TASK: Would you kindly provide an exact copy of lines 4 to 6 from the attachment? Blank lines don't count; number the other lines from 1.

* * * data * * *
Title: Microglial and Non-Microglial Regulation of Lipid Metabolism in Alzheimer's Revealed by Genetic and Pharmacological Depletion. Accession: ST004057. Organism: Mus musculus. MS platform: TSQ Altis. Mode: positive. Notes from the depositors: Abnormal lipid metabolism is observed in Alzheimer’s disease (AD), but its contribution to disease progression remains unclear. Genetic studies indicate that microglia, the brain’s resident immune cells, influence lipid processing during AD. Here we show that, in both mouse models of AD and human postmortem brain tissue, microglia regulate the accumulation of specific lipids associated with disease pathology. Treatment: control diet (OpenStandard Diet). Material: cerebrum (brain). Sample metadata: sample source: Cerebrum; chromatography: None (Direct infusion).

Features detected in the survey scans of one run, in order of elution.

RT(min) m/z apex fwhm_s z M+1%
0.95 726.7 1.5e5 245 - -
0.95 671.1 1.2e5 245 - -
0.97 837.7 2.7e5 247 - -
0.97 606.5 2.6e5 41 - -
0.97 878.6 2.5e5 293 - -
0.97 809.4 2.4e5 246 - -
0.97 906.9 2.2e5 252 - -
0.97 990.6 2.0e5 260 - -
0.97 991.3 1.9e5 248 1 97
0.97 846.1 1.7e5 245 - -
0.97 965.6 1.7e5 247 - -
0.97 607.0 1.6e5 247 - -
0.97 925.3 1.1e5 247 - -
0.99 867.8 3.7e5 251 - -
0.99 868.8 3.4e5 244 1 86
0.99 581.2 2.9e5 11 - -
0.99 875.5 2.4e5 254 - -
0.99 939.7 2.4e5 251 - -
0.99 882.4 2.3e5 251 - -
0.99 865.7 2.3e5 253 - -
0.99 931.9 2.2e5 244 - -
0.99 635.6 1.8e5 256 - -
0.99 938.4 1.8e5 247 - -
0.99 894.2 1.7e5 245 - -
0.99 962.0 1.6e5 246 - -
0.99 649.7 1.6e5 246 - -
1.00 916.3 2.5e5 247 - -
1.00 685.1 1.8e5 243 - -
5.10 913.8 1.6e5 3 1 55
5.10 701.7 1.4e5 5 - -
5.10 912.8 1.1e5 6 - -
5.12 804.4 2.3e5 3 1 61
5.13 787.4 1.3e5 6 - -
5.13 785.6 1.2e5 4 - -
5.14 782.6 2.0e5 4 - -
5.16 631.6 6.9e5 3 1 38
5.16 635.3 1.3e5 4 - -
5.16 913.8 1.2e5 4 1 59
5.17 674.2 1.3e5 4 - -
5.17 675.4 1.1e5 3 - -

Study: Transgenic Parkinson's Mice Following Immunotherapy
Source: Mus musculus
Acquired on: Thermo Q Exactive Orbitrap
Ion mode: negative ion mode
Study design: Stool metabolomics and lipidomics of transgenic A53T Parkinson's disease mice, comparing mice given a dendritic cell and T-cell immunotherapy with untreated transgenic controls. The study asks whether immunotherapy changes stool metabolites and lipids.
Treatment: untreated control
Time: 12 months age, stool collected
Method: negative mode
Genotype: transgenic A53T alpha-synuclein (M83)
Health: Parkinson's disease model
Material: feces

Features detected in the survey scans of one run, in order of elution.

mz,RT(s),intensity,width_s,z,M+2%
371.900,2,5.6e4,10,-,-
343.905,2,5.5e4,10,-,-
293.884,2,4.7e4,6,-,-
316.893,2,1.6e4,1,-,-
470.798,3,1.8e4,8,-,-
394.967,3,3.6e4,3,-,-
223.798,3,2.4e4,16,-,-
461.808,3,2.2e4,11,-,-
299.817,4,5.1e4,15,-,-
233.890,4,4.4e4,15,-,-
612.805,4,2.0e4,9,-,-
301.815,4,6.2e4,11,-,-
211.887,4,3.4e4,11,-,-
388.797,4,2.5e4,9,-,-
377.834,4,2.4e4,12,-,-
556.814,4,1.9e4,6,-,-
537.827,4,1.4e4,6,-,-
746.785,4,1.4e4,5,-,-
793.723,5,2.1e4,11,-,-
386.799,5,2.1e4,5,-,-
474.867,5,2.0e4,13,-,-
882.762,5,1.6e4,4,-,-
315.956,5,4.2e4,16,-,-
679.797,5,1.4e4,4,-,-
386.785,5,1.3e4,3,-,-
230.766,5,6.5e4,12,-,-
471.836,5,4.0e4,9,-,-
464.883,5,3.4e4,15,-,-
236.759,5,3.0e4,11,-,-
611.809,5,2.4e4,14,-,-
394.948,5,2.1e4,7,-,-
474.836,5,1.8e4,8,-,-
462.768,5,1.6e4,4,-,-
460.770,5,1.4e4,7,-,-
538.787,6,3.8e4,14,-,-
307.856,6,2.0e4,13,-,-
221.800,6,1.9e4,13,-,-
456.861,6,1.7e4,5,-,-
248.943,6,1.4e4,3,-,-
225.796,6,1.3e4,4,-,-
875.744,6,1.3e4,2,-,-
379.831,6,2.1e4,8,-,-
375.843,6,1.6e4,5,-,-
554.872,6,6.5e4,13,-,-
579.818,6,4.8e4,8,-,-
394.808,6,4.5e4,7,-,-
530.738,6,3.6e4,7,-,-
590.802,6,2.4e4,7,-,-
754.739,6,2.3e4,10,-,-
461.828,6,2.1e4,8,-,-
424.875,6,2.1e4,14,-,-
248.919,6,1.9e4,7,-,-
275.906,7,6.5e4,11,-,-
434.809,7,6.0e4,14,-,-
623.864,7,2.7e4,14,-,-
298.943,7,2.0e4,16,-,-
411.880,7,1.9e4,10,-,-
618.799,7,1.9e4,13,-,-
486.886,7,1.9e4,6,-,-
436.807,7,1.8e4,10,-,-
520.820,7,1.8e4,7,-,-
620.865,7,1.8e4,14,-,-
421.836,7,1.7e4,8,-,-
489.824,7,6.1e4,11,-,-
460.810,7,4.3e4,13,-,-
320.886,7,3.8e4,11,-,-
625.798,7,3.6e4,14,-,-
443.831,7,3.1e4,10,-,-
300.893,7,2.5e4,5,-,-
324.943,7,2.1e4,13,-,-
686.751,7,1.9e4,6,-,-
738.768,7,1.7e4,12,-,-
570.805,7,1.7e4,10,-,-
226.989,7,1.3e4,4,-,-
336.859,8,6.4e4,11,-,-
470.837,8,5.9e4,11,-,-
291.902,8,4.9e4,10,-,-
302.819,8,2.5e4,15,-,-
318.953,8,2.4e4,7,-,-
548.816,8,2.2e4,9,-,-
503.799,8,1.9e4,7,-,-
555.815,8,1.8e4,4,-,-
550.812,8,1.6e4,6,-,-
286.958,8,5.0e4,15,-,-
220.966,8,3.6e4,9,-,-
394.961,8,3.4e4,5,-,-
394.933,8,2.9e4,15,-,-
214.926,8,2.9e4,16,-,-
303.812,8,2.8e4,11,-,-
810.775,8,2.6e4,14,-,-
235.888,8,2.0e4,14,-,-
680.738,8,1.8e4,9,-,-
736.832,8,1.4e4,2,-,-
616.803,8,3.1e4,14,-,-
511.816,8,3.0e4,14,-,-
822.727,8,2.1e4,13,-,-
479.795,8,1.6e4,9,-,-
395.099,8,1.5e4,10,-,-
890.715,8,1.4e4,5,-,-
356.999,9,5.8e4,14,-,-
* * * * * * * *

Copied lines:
0.95 726.7 1.5e5 245 - -
0.95 671.1 1.2e5 245 - -
0.97 837.7 2.7e5 247 - -